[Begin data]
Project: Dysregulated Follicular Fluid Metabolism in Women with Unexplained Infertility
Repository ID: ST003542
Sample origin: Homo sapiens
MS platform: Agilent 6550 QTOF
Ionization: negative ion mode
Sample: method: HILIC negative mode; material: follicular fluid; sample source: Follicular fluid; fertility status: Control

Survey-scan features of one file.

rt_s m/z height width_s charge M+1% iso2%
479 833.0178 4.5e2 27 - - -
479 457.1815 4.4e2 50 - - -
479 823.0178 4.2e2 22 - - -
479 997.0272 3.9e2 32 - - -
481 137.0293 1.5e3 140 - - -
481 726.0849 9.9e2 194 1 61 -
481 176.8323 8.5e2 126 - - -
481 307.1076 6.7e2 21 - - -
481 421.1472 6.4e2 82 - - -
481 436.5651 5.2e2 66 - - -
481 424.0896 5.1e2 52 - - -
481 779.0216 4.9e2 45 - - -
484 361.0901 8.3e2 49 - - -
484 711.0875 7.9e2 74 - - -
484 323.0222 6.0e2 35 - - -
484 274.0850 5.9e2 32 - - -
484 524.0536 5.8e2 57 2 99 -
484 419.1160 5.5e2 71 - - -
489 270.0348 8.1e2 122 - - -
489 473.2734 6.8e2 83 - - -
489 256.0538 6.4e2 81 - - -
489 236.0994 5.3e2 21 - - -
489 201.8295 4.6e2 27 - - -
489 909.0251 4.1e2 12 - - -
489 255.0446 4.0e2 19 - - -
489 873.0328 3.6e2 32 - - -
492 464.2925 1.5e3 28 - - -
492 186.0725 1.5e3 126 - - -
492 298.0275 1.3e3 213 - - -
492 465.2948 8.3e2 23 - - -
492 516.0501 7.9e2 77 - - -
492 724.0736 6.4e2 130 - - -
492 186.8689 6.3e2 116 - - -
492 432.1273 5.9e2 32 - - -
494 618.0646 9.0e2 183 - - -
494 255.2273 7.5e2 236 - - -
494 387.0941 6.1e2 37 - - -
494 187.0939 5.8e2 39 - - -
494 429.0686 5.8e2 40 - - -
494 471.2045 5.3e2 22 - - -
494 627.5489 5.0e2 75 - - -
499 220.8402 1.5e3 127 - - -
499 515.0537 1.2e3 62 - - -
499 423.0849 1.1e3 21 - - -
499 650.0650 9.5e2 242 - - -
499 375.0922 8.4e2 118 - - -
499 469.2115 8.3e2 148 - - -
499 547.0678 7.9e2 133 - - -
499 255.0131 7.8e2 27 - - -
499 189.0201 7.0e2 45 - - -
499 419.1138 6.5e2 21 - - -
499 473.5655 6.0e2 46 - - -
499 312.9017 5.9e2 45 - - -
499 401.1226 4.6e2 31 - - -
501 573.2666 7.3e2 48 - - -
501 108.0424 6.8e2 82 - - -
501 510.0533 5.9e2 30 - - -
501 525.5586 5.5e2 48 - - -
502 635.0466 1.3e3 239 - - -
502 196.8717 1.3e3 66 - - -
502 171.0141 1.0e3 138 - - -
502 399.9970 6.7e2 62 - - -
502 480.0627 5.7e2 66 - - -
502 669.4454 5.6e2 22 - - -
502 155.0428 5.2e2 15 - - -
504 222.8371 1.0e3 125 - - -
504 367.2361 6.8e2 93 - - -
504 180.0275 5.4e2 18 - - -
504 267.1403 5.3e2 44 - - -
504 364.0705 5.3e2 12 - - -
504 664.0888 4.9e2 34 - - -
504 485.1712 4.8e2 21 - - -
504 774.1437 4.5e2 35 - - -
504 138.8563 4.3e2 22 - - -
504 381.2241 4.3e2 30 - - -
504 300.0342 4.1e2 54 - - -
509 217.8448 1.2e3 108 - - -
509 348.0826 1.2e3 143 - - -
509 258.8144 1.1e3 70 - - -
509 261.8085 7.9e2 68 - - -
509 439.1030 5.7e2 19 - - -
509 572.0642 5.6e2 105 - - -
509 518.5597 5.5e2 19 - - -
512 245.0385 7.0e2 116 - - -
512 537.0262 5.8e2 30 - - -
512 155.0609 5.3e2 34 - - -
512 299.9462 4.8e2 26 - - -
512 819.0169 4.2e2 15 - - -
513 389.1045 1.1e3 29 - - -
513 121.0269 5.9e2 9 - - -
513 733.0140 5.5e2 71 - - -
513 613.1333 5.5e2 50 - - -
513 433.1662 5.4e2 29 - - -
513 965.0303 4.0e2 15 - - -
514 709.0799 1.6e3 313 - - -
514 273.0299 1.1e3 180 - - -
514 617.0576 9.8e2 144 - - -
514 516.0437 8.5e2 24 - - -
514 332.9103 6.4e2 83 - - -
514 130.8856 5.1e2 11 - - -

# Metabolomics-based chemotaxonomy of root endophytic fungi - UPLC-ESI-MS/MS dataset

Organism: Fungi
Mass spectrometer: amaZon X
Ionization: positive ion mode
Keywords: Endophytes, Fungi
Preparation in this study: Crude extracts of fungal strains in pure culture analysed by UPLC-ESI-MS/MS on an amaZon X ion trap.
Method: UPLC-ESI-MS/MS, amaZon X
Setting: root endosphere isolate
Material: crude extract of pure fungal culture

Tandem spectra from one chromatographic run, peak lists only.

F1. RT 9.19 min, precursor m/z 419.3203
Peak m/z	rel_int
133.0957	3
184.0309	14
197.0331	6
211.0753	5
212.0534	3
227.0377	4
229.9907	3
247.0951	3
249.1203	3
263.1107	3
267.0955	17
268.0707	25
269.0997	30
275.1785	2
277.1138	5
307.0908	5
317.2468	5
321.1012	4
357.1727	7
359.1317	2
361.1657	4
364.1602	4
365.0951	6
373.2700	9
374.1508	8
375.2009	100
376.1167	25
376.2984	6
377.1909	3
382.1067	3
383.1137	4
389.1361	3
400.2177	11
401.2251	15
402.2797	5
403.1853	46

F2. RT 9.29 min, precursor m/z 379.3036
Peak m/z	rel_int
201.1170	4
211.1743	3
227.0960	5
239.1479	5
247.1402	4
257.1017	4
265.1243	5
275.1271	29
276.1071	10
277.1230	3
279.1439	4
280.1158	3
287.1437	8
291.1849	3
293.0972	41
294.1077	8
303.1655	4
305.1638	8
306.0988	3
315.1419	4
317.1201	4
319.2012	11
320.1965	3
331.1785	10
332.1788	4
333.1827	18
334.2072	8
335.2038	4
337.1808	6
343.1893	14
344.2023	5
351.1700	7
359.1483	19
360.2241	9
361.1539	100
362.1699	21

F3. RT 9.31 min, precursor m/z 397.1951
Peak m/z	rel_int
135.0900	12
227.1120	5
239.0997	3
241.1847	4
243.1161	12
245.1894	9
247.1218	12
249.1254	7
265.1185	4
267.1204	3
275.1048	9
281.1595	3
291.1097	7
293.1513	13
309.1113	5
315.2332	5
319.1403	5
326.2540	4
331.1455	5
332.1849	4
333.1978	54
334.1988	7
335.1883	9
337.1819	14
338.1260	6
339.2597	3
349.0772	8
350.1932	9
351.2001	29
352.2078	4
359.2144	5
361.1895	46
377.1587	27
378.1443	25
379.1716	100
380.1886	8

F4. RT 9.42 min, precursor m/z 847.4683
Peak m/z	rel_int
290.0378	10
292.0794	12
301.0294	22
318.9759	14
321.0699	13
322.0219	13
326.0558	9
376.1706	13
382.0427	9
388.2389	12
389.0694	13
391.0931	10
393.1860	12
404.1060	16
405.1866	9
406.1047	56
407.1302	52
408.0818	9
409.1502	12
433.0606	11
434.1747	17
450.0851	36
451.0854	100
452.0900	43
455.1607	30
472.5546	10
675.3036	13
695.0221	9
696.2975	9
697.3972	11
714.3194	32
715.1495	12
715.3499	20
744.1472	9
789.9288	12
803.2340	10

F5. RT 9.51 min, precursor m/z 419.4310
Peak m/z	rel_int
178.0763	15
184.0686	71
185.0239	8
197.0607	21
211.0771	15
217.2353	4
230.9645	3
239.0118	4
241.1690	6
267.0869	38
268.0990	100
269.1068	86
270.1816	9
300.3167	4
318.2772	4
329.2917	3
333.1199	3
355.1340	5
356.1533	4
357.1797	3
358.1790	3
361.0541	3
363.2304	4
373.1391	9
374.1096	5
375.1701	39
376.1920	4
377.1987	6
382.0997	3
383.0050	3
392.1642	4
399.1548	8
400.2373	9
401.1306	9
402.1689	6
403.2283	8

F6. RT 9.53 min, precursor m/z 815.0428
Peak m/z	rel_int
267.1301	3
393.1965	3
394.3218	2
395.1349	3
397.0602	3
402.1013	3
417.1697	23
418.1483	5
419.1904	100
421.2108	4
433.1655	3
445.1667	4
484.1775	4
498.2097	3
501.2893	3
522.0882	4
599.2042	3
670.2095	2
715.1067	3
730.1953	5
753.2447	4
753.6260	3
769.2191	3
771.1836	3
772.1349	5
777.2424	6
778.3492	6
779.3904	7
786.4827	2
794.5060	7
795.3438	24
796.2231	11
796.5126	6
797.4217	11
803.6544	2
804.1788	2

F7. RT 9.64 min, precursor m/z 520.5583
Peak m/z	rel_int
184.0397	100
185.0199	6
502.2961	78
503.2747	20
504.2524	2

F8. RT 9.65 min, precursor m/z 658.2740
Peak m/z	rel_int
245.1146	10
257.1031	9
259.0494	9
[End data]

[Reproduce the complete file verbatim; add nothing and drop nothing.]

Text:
Project: Dysregulated Follicular Fluid Metabolism in Women with Unexplained Infertility
Repository ID: ST003542
Sample origin: Homo sapiens
MS platform: Agilent 6550 QTOF
Ionization: negative ion mode
Sample: method: HILIC negative mode; material: follicular fluid; sample source: Follicular fluid; fertility status: Control

Survey-scan features of one file.

rt_s m/z height width_s charge M+1% iso2%
479 833.0178 4.5e2 27 - - -
479 457.1815 4.4e2 50 - - -
479 823.0178 4.2e2 22 - - -
479 997.0272 3.9e2 32 - - -
481 137.0293 1.5e3 140 - - -
481 726.0849 9.9e2 194 1 61 -
481 176.8323 8.5e2 126 - - -
481 307.1076 6.7e2 21 - - -
481 421.1472 6.4e2 82 - - -
481 436.5651 5.2e2 66 - - -
481 424.0896 5.1e2 52 - - -
481 779.0216 4.9e2 45 - - -
484 361.0901 8.3e2 49 - - -
484 711.0875 7.9e2 74 - - -
484 323.0222 6.0e2 35 - - -
484 274.0850 5.9e2 32 - - -
484 524.0536 5.8e2 57 2 99 -
484 419.1160 5.5e2 71 - - -
489 270.0348 8.1e2 122 - - -
489 473.2734 6.8e2 83 - - -
489 256.0538 6.4e2 81 - - -
489 236.0994 5.3e2 21 - - -
489 201.8295 4.6e2 27 - - -
489 909.0251 4.1e2 12 - - -
489 255.0446 4.0e2 19 - - -
489 873.0328 3.6e2 32 - - -
492 464.2925 1.5e3 28 - - -
492 186.0725 1.5e3 126 - - -
492 298.0275 1.3e3 213 - - -
492 465.2948 8.3e2 23 - - -
492 516.0501 7.9e2 77 - - -
492 724.0736 6.4e2 130 - - -
492 186.8689 6.3e2 116 - - -
492 432.1273 5.9e2 32 - - -
494 618.0646 9.0e2 183 - - -
494 255.2273 7.5e2 236 - - -
494 387.0941 6.1e2 37 - - -
494 187.0939 5.8e2 39 - - -
494 429.0686 5.8e2 40 - - -
494 471.2045 5.3e2 22 - - -
494 627.5489 5.0e2 75 - - -
499 220.8402 1.5e3 127 - - -
499 515.0537 1.2e3 62 - - -
499 423.0849 1.1e3 21 - - -
499 650.0650 9.5e2 242 - - -
499 375.0922 8.4e2 118 - - -
499 469.2115 8.3e2 148 - - -
499 547.0678 7.9e2 133 - - -
499 255.0131 7.8e2 27 - - -
499 189.0201 7.0e2 45 - - -
499 419.1138 6.5e2 21 - - -
499 473.5655 6.0e2 46 - - -
499 312.9017 5.9e2 45 - - -
499 401.1226 4.6e2 31 - - -
501 573.2666 7.3e2 48 - - -
501 108.0424 6.8e2 82 - - -
501 510.0533 5.9e2 30 - - -
501 525.5586 5.5e2 48 - - -
502 635.0466 1.3e3 239 - - -
502 196.8717 1.3e3 66 - - -
502 171.0141 1.0e3 138 - - -
502 399.9970 6.7e2 62 - - -
502 480.0627 5.7e2 66 - - -
502 669.4454 5.6e2 22 - - -
502 155.0428 5.2e2 15 - - -
504 222.8371 1.0e3 125 - - -
504 367.2361 6.8e2 93 - - -
504 180.0275 5.4e2 18 - - -
504 267.1403 5.3e2 44 - - -
504 364.0705 5.3e2 12 - - -
504 664.0888 4.9e2 34 - - -
504 485.1712 4.8e2 21 - - -
504 774.1437 4.5e2 35 - - -
504 138.8563 4.3e2 22 - - -
504 381.2241 4.3e2 30 - - -
504 300.0342 4.1e2 54 - - -
509 217.8448 1.2e3 108 - - -
509 348.0826 1.2e3 143 - - -
509 258.8144 1.1e3 70 - - -
509 261.8085 7.9e2 68 - - -
509 439.1030 5.7e2 19 - - -
509 572.0642 5.6e2 105 - - -
509 518.5597 5.5e2 19 - - -
512 245.0385 7.0e2 116 - - -
512 537.0262 5.8e2 30 - - -
512 155.0609 5.3e2 34 - - -
512 299.9462 4.8e2 26 - - -
512 819.0169 4.2e2 15 - - -
513 389.1045 1.1e3 29 - - -
513 121.0269 5.9e2 9 - - -
513 733.0140 5.5e2 71 - - -
513 613.1333 5.5e2 50 - - -
513 433.1662 5.4e2 29 - - -
513 965.0303 4.0e2 15 - - -
514 709.0799 1.6e3 313 - - -
514 273.0299 1.1e3 180 - - -
514 617.0576 9.8e2 144 - - -
514 516.0437 8.5e2 24 - - -
514 332.9103 6.4e2 83 - - -
514 130.8856 5.1e2 11 - - -

# Metabolomics-based chemotaxonomy of root endophytic fungi - UPLC-ESI-MS/MS dataset

Organism: Fungi
Mass spectrometer: amaZon X
Ionization: positive ion mode
Keywords: Endophytes, Fungi
Preparation in this study: Crude extracts of fungal strains in pure culture analysed by UPLC-ESI-MS/MS on an amaZon X ion trap.
Method: UPLC-ESI-MS/MS, amaZon X
Setting: root endosphere isolate
Material: crude extract of pure fungal culture

Tandem spectra from one chromatographic run, peak lists only.

F1. RT 9.19 min, precursor m/z 419.3203
Peak m/z	rel_int
133.0957	3
184.0309	14
197.0331	6
211.0753	5
212.0534	3
227.0377	4
229.9907	3
247.0951	3
249.1203	3
263.1107	3
267.0955	17
268.0707	25
269.0997	30
275.1785	2
277.1138	5
307.0908	5
317.2468	5
321.1012	4
357.1727	7
359.1317	2
361.1657	4
364.1602	4
365.0951	6
373.2700	9
374.1508	8
375.2009	100
376.1167	25
376.2984	6
377.1909	3
382.1067	3
383.1137	4
389.1361	3
400.2177	11
401.2251	15
402.2797	5
403.1853	46

F2. RT 9.29 min, precursor m/z 379.3036
Peak m/z	rel_int
201.1170	4
211.1743	3
227.0960	5
239.1479	5
247.1402	4
257.1017	4
265.1243	5
275.1271	29
276.1071	10
277.1230	3
279.1439	4
280.1158	3
287.1437	8
291.1849	3
293.0972	41
294.1077	8
303.1655	4
305.1638	8
306.0988	3
315.1419	4
317.1201	4
319.2012	11
320.1965	3
331.1785	10
332.1788	4
333.1827	18
334.2072	8
335.2038	4
337.1808	6
343.1893	14
344.2023	5
351.1700	7
359.1483	19
360.2241	9
361.1539	100
362.1699	21

F3. RT 9.31 min, precursor m/z 397.1951
Peak m/z	rel_int
135.0900	12
227.1120	5
239.0997	3
241.1847	4
243.1161	12
245.1894	9
247.1218	12
249.1254	7
265.1185	4
267.1204	3
275.1048	9
281.1595	3
291.1097	7
293.1513	13
309.1113	5
315.2332	5
319.1403	5
326.2540	4
331.1455	5
332.1849	4
333.1978	54
334.1988	7
335.1883	9
337.1819	14
338.1260	6
339.2597	3
349.0772	8
350.1932	9
351.2001	29
352.2078	4
359.2144	5
361.1895	46
377.1587	27
378.1443	25
379.1716	100
380.1886	8

F4. RT 9.42 min, precursor m/z 847.4683
Peak m/z	rel_int
290.0378	10
292.0794	12
301.0294	22
318.9759	14
321.0699	13
322.0219	13
326.0558	9
376.1706	13
382.0427	9
388.2389	12
389.0694	13
391.0931	10
393.1860	12
404.1060	16
405.1866	9
406.1047	56
407.1302	52
408.0818	9
409.1502	12
433.0606	11
434.1747	17
450.0851	36
451.0854	100
452.0900	43
455.1607	30
472.5546	10
675.3036	13
695.0221	9
696.2975	9
697.3972	11
714.3194	32
715.1495	12
715.3499	20
744.1472	9
789.9288	12
803.2340	10

F5. RT 9.51 min, precursor m/z 419.4310
Peak m/z	rel_int
178.0763	15
184.0686	71
185.0239	8
197.0607	21
211.0771	15
217.2353	4
230.9645	3
239.0118	4
241.1690	6
267.0869	38
268.0990	100
269.1068	86
270.1816	9
300.3167	4
318.2772	4
329.2917	3
333.1199	3
355.1340	5
356.1533	4
357.1797	3
358.1790	3
361.0541	3
363.2304	4
373.1391	9
374.1096	5
375.1701	39
376.1920	4
377.1987	6
382.0997	3
383.0050	3
392.1642	4
399.1548	8
400.2373	9
401.1306	9
402.1689	6
403.2283	8

F6. RT 9.53 min, precursor m/z 815.0428
Peak m/z	rel_int
267.1301	3
393.1965	3
394.3218	2
395.1349	3
397.0602	3
402.1013	3
417.1697	23
418.1483	5
419.1904	100
421.2108	4
433.1655	3
445.1667	4
484.1775	4
498.2097	3
501.2893	3
522.0882	4
599.2042	3
670.2095	2
715.1067	3
730.1953	5
753.2447	4
753.6260	3
769.2191	3
771.1836	3
772.1349	5
777.2424	6
778.3492	6
779.3904	7
786.4827	2
794.5060	7
795.3438	24
796.2231	11
796.5126	6
797.4217	11
803.6544	2
804.1788	2

F7. RT 9.64 min, precursor m/z 520.5583
Peak m/z	rel_int
184.0397	100
185.0199	6
502.2961	78
503.2747	20
504.2524	2

F8. RT 9.65 min, precursor m/z 658.2740
Peak m/z	rel_int
245.1146	10
257.1031	9
259.0494	9